Rhode Island Nature and History Cross Paths When ‘Hike Daddy’ Makes Trails
January 15, 2024
COVENTRY, R.I. — About halfway into the 4-mile-or-so adventure, at a maze of stone walls that outline where the property’s main farmhouse once stood, “Hike Daddy” stopped for a break. Four apple cider doughnuts and a thermos of coffee are consumed. A tobacco pipe lit. We are ensconced in a smell of sweetness and spice when our journey resumes.
The 40-minute ride, in Andy Grover’s 2014 maroon Ford Fiesta, from his Pleasant Valley Parkway home in Providence to a mostly illegal parking spot on Plainfield Pike and the first half of the hike are dominated by a single voice — that of Grover talking about hiking, how he got his nickname, Rhode Island land-use management, local history, and his family’s genealogy.
The 43-year-old educator, whom you may know better as Rhode Island’s resident Lego artist, is passionate about four of those topics — he said the state needs to do a better job conserving open space and forestland by better funding land acquisitions — and amused by the fifth. A group of gay friends he goes hiking with about once a month gave him the nickname a few years back, because, well, he’s the responsible one.
“Those guys are a lot of fun; they’re really silly,” Grover said. “They call me ‘Hike Daddy’ because I’m the one who kind of has to be on top of everything. I just learned they’re worse than my students, like if I tell everybody, ‘Oh be here at this time and make sure that you have this stuff,’ and it’s like no.”
In 2020, after several months of pandemic lockdown, Grover began inviting a few of his friends to join him on hikes. Today, more than a dozen often join him to hike Rhode Island’s many trails and conserved properties. He had to buy a “stack” of fluorescent-orange baseball hats because his friends routinely fail to remember hunting season. He handed this non-orange-wearing ecoRI News reporter one before we get into his car on an unseasonably warm October weekday.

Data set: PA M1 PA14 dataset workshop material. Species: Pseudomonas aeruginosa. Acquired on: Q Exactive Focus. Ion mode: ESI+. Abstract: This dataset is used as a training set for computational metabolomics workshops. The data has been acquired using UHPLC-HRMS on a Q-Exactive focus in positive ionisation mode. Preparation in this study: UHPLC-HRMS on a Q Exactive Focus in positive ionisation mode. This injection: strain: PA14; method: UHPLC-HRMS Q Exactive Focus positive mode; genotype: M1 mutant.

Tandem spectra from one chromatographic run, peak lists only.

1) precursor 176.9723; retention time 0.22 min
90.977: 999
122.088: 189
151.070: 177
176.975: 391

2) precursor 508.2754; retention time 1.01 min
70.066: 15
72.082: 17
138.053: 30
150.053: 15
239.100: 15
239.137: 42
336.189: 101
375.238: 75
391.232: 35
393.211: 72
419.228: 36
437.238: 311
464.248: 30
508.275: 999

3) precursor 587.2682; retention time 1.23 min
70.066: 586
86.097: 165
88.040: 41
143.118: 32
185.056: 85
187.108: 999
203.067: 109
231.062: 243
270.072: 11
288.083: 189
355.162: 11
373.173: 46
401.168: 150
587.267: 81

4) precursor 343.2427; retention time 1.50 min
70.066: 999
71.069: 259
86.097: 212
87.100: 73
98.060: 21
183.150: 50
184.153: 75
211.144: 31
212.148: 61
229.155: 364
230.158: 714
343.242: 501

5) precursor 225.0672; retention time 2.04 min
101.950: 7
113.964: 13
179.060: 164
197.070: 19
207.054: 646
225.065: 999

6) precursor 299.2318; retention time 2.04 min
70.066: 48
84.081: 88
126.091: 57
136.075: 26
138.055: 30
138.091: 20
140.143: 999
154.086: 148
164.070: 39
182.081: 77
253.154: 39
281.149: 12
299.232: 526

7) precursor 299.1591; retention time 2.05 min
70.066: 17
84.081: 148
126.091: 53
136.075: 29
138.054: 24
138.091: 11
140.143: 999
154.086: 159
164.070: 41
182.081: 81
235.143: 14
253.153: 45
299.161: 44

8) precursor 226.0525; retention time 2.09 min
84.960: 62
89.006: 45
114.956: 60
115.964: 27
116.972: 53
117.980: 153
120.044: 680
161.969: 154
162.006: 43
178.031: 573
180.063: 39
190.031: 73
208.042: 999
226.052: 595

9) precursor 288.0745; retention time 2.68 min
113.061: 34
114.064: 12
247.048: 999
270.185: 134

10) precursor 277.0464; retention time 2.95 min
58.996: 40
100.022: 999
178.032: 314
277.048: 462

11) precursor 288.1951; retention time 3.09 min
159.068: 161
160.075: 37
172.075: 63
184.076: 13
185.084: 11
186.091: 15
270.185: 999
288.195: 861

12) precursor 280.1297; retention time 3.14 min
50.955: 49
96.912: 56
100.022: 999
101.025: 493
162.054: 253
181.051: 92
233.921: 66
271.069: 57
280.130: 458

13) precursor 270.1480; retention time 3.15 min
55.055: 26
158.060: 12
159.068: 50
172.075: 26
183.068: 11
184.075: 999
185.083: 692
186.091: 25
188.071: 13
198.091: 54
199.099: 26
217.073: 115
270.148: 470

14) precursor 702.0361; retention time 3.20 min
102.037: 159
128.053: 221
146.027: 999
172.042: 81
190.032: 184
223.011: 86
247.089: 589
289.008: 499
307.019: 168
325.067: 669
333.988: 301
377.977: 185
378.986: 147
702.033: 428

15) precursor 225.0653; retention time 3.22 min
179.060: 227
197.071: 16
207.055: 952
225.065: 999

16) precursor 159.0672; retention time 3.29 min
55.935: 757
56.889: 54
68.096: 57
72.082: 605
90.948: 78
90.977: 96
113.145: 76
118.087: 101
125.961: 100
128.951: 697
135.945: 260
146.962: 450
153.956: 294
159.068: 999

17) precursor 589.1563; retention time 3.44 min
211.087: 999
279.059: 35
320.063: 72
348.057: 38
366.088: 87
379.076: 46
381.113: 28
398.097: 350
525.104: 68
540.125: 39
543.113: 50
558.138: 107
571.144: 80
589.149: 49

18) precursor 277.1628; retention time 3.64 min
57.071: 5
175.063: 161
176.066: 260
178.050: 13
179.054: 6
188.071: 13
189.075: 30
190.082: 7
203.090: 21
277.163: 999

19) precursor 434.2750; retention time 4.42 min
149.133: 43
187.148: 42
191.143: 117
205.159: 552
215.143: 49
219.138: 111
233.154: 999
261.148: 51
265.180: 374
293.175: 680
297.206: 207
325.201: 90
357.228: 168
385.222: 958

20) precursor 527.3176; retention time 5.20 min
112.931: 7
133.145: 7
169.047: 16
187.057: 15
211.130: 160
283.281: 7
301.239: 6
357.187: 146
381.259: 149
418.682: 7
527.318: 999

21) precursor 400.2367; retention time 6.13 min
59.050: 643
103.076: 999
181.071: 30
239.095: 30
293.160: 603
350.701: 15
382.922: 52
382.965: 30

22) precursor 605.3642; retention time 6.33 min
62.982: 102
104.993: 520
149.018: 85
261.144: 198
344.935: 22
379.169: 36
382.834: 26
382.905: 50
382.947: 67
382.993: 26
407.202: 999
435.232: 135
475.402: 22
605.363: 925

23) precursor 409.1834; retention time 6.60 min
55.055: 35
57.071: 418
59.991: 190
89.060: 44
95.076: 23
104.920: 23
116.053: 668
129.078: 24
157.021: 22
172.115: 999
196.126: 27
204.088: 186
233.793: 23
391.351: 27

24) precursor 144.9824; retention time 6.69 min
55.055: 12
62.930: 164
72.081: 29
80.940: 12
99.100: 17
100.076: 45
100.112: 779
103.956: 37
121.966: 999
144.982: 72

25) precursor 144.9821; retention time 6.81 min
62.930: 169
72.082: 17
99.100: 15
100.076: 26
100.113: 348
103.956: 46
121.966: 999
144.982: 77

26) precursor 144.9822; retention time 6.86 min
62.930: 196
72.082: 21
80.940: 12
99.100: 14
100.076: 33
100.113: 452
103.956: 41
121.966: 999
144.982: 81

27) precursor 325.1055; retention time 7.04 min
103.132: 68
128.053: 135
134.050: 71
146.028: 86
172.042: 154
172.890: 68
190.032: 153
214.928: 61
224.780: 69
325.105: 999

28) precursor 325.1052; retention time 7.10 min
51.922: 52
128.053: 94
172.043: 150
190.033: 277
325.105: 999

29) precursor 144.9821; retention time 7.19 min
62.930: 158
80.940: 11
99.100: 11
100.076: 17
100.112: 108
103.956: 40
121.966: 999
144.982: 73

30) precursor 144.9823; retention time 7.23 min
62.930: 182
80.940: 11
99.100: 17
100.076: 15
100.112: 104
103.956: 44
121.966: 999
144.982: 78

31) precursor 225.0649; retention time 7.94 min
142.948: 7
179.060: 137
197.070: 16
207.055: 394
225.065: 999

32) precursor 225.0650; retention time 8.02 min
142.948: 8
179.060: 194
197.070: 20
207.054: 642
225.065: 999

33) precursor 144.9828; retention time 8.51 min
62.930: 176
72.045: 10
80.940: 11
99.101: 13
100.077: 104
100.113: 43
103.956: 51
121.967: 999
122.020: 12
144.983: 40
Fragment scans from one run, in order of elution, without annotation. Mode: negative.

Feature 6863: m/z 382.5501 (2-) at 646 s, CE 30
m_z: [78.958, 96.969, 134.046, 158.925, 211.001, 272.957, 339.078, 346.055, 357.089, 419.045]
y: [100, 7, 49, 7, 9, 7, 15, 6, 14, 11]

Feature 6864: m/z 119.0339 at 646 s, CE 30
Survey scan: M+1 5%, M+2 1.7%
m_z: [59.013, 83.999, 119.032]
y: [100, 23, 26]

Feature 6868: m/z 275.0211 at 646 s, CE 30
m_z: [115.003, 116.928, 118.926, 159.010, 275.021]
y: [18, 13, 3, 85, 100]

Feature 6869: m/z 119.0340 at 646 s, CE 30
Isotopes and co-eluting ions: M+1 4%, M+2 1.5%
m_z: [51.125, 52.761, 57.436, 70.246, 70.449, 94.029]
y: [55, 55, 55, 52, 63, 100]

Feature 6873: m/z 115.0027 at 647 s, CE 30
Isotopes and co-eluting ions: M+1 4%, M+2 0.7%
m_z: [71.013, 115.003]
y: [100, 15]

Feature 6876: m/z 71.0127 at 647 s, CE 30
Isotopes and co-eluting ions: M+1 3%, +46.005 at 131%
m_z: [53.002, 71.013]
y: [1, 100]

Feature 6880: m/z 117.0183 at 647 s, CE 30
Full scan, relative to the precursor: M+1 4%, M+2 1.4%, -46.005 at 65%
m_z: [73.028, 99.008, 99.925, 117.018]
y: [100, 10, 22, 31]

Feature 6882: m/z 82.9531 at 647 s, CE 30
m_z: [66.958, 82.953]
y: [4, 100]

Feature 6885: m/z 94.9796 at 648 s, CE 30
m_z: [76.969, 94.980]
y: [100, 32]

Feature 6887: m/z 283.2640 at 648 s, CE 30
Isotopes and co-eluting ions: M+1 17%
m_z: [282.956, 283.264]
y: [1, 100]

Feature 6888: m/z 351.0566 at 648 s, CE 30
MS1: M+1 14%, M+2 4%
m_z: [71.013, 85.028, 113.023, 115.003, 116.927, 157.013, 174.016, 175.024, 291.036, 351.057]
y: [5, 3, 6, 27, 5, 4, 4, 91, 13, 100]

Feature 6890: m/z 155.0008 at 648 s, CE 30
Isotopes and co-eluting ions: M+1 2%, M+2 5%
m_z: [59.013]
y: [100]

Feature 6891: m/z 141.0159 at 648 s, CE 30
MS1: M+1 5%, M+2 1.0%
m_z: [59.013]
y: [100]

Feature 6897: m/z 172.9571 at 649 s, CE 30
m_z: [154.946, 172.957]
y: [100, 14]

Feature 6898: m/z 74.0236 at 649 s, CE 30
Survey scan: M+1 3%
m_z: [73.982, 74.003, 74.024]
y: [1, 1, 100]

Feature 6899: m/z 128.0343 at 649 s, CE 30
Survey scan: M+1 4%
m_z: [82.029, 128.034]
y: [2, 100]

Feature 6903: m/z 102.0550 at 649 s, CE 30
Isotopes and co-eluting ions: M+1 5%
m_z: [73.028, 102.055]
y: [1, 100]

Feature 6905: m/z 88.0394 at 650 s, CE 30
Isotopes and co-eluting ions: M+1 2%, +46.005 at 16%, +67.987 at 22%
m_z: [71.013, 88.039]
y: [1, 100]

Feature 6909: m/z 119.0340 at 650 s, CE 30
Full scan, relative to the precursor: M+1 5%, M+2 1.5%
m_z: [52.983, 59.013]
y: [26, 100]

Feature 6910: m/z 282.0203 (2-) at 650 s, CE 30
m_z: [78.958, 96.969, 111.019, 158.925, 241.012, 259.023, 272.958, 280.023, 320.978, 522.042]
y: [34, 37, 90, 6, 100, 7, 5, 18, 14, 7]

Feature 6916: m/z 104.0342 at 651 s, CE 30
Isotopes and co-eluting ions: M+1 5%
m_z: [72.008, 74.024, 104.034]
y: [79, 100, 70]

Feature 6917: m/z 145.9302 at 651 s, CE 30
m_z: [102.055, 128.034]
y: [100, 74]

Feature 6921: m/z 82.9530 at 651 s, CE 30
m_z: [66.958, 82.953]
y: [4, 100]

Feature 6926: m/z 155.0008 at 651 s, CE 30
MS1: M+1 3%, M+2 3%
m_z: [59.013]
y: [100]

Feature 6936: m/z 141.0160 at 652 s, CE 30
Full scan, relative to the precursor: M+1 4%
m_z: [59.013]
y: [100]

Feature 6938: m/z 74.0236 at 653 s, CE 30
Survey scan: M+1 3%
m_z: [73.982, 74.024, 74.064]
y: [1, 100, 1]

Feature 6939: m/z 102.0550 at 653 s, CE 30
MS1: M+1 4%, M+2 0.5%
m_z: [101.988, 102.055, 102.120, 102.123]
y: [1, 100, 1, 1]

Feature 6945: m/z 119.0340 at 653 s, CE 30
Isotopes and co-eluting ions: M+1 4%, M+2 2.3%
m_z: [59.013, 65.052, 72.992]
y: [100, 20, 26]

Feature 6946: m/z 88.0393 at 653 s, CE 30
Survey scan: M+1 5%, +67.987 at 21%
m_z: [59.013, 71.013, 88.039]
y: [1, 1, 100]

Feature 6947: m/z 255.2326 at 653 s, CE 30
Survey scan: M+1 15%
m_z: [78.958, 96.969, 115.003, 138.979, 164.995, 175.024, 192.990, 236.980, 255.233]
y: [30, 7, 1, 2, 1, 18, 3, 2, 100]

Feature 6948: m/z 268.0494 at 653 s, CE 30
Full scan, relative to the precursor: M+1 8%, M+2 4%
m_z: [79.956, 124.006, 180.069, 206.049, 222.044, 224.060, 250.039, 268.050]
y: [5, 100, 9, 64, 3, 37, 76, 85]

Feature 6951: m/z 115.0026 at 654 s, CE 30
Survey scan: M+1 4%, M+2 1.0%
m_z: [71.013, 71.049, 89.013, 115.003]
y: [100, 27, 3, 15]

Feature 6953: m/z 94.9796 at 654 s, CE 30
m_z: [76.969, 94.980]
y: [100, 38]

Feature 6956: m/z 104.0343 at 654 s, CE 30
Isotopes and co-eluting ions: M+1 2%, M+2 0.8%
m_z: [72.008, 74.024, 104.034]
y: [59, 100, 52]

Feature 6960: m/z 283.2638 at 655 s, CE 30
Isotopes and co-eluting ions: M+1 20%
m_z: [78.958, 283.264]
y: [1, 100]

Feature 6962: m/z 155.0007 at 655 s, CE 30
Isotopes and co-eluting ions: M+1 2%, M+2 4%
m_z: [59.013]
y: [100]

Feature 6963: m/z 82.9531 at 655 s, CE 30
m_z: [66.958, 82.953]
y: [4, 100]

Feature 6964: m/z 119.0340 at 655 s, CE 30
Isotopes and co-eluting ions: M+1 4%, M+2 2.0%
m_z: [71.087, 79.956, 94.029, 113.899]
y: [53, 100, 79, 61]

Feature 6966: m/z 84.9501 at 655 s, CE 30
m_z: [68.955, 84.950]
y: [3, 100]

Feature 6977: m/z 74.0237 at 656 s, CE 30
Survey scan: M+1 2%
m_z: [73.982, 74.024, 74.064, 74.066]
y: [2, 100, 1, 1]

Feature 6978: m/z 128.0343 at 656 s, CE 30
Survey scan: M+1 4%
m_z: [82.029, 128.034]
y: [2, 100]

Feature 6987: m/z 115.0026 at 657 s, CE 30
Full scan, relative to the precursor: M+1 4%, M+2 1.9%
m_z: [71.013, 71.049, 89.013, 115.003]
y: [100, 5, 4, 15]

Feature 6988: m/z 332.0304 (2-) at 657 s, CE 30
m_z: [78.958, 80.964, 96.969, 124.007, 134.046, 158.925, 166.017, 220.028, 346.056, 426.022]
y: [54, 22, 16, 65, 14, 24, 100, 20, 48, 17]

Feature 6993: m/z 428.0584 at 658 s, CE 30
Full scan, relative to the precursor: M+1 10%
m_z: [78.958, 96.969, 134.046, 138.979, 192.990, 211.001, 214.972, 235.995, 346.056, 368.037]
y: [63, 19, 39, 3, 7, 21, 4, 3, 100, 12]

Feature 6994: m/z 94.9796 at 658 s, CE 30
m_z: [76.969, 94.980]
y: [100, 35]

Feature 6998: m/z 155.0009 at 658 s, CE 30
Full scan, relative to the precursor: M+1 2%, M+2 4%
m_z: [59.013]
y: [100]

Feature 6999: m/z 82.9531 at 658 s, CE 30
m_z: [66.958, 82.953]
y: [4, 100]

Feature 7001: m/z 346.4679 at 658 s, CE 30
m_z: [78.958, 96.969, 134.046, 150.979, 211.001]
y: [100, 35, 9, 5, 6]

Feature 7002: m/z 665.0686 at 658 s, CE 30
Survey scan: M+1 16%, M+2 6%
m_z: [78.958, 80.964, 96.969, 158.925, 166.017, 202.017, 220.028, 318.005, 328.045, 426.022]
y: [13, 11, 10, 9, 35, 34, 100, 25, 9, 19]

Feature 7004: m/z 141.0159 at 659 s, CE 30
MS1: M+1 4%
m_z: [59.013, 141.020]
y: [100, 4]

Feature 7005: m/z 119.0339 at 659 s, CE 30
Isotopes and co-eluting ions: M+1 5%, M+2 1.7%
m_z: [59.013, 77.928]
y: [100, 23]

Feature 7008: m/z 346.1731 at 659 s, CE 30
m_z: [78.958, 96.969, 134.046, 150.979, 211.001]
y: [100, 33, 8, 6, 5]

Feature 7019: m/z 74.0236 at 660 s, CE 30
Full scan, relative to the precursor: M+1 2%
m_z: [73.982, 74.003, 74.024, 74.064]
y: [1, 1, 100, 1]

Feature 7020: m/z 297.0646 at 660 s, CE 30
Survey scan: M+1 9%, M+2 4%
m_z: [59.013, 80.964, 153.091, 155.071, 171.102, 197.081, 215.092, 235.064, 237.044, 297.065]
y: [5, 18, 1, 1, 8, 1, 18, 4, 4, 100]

In 2022, Grover’s hiking group decided to create a first for Rhode Island conservation fundraising efforts: the 2023 “Hiking Hunks” calendar. Each month featured him or one of his buddies on one of Rhode Island’s many land trust trails. A 2024 calendar is out.
On this late-October hike, Grover is accompanied by me, now donning a borrowed “don’t shoot” hat, and a 9-year-old, 12-pound rescue named Maylee. The cutie is wearing a small orange vest. I’m not asked to pose for the calendar, but I am offered coffee and doughnuts during the break. I scarf down two of the doughnuts. The pipe briefly slowed Grover’s talkative nature when our adventure resumed.
The Nicholas/Pratt/Fiske Farm — the property’s name depends on whom you ask; to Grover, it’s Fiske — trailhead begins at a section of the North-South Trail, the 77-mile hiking route that runs the length of Rhode Island from Charlestown to Burrillville. We park in front of a gate on Plainfield Pike, but don’t block it.
We cross a field and hike down to Spencer Rock along the North-South Trail, to what Grover called “a lovely but not exactly unknown waterfall” on the Moosup River. We leave the North-South Trail and cross the Moosup — Maylee is carried across — and follow an old cart path around the ruins that decorate the Rhode Island Department of Environmental Management property.